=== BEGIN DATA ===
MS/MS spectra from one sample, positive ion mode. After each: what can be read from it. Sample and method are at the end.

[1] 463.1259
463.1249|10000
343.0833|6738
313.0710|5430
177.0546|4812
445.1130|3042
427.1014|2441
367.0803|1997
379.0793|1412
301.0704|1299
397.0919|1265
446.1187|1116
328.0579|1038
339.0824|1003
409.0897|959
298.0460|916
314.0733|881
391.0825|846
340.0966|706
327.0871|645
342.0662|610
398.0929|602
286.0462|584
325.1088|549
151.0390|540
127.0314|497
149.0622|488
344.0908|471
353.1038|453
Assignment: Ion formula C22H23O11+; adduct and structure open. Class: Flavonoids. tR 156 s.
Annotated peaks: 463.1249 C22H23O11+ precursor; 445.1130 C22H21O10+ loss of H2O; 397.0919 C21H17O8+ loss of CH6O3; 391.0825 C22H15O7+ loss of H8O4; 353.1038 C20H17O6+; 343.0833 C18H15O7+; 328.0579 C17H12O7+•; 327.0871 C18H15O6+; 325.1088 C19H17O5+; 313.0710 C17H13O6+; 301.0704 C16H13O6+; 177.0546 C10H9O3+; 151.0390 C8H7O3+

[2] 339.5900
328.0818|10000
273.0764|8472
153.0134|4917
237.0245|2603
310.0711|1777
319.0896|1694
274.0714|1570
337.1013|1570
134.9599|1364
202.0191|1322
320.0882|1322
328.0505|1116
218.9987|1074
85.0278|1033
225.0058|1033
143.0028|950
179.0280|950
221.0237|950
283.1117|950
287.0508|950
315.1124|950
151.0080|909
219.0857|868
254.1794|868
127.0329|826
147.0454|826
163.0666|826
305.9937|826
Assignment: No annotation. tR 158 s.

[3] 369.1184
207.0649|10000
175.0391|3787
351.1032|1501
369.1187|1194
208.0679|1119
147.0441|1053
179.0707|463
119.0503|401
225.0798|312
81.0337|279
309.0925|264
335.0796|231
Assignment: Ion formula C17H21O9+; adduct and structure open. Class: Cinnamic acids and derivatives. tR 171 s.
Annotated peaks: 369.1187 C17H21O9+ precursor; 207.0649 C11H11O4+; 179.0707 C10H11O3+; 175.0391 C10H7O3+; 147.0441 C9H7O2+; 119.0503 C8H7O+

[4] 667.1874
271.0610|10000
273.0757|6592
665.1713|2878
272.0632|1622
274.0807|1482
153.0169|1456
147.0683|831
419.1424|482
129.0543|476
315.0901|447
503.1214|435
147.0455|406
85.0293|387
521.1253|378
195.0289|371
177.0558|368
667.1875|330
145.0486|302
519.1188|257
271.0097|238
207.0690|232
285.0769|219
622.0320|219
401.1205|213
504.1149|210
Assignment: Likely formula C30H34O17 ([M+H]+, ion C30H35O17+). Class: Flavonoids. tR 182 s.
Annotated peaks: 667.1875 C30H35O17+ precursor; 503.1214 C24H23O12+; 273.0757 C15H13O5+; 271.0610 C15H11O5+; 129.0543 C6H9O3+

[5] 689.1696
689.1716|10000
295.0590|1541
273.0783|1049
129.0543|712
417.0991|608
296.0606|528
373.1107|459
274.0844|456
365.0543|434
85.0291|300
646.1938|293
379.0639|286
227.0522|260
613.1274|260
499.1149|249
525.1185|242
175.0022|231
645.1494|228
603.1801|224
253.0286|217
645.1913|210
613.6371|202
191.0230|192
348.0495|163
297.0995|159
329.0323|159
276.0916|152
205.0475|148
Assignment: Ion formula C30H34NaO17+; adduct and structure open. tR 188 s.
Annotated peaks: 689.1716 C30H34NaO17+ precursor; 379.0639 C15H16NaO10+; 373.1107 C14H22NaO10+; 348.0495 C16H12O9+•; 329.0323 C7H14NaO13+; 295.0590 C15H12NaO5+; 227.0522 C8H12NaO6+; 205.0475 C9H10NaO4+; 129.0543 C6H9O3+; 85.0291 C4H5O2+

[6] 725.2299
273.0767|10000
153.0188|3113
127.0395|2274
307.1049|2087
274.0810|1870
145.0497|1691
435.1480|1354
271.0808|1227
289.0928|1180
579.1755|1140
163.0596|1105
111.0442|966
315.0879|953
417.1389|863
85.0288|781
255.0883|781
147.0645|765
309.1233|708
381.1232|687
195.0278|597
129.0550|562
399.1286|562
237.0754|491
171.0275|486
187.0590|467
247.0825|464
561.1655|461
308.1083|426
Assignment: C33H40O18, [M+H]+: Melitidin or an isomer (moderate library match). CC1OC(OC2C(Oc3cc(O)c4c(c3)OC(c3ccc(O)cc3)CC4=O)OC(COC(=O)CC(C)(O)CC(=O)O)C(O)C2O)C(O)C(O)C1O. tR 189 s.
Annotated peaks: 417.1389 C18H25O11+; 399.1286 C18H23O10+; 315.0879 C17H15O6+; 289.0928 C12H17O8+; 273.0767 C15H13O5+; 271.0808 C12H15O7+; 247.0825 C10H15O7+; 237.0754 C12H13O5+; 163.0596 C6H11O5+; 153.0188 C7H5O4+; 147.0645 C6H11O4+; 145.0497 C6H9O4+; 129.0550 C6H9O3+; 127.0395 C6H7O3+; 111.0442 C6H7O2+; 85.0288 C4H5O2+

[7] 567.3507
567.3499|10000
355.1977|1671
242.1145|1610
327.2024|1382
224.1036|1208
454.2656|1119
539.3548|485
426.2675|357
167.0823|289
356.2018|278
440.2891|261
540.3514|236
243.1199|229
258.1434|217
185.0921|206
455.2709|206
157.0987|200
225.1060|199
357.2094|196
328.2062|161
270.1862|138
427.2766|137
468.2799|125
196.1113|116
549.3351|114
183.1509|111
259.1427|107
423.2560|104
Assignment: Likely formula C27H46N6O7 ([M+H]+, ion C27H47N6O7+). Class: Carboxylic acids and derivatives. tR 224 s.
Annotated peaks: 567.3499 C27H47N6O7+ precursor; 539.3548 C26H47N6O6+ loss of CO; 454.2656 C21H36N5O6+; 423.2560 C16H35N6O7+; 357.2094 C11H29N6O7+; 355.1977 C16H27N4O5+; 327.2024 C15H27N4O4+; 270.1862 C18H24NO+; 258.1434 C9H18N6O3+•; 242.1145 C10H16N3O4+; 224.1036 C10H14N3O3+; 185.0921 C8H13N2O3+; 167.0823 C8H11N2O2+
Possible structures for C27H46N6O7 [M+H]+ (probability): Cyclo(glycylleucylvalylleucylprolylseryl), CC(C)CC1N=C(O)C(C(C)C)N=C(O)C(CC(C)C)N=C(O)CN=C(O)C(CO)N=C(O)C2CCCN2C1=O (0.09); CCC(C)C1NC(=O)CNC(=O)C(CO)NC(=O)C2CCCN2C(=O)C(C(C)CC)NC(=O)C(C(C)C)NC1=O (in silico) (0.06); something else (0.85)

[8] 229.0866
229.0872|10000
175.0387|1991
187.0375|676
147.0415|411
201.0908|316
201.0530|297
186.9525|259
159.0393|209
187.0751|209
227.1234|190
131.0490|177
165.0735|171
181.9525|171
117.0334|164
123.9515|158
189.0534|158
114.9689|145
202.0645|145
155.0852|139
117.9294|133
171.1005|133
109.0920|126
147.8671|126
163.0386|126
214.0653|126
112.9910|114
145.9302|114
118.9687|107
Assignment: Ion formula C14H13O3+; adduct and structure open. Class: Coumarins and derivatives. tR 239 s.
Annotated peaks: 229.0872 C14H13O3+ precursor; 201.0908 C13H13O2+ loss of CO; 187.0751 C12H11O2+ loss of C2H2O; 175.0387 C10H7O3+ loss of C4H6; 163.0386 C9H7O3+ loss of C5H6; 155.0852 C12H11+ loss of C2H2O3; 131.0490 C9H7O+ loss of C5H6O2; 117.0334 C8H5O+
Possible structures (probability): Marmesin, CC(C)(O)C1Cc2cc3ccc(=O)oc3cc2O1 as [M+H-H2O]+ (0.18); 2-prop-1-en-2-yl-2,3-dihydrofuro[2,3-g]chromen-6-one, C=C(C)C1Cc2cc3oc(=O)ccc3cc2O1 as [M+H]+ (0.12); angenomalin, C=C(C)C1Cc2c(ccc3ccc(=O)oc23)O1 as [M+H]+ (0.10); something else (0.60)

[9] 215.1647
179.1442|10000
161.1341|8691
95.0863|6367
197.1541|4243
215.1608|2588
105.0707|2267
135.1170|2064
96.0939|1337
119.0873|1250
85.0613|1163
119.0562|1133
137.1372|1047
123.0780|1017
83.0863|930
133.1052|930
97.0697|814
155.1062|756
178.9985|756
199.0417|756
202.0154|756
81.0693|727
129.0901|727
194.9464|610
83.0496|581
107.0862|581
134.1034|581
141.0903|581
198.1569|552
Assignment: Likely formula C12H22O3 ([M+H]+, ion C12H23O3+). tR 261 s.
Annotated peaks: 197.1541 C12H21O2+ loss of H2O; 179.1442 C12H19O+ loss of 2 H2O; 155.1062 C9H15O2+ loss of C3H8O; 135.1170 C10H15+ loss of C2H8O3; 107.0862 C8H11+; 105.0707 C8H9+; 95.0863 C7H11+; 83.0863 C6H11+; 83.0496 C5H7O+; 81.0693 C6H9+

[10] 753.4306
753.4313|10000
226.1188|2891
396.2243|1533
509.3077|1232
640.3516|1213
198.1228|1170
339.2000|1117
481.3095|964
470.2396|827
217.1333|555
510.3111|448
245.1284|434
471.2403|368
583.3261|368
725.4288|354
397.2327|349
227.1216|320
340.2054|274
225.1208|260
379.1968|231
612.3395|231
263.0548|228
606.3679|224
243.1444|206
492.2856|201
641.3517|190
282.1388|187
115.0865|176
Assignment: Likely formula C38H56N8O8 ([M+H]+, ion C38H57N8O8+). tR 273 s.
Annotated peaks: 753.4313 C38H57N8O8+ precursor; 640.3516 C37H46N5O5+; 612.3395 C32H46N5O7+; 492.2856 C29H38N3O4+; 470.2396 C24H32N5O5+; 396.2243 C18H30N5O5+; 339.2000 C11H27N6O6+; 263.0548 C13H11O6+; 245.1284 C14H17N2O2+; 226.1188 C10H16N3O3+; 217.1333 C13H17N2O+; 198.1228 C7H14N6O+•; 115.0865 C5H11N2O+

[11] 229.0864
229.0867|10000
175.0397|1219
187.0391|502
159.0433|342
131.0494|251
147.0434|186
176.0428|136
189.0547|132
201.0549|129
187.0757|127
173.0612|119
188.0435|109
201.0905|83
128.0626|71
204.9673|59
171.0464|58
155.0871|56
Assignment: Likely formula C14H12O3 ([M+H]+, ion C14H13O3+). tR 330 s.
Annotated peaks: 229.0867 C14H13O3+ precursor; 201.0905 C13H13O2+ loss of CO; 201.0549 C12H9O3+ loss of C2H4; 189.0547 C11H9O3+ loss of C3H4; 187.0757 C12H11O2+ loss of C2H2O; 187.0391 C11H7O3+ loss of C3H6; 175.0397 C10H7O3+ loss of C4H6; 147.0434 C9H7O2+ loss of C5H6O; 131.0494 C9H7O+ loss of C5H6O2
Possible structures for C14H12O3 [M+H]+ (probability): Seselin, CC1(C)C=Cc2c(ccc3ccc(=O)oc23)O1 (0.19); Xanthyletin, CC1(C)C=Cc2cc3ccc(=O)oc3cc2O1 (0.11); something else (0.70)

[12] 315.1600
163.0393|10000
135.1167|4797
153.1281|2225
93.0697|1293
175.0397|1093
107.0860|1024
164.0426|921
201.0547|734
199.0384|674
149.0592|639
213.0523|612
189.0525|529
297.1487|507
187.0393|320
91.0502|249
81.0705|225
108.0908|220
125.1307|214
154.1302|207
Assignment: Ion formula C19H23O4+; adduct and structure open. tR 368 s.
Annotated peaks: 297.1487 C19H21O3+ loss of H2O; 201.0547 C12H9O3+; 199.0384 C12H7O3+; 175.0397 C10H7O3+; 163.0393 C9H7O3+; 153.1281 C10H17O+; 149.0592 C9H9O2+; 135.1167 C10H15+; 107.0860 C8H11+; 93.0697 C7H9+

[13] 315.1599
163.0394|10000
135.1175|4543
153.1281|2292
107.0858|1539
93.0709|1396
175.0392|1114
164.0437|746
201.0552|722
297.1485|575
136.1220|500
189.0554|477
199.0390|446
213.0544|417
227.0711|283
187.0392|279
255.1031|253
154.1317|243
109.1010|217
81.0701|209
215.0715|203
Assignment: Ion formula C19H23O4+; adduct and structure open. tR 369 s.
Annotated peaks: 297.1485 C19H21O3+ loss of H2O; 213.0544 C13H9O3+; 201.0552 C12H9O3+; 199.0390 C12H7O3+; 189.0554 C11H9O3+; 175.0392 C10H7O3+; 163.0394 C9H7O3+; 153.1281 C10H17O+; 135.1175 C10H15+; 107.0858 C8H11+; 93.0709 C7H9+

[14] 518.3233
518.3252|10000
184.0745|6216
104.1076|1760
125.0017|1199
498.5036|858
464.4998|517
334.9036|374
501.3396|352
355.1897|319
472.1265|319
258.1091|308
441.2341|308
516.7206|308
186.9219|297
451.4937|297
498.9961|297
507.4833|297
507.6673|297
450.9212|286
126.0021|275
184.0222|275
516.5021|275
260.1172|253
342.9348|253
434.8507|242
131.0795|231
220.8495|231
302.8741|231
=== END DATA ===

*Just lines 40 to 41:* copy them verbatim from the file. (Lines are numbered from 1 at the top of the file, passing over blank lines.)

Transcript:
274.0714|1570
337.1013|1570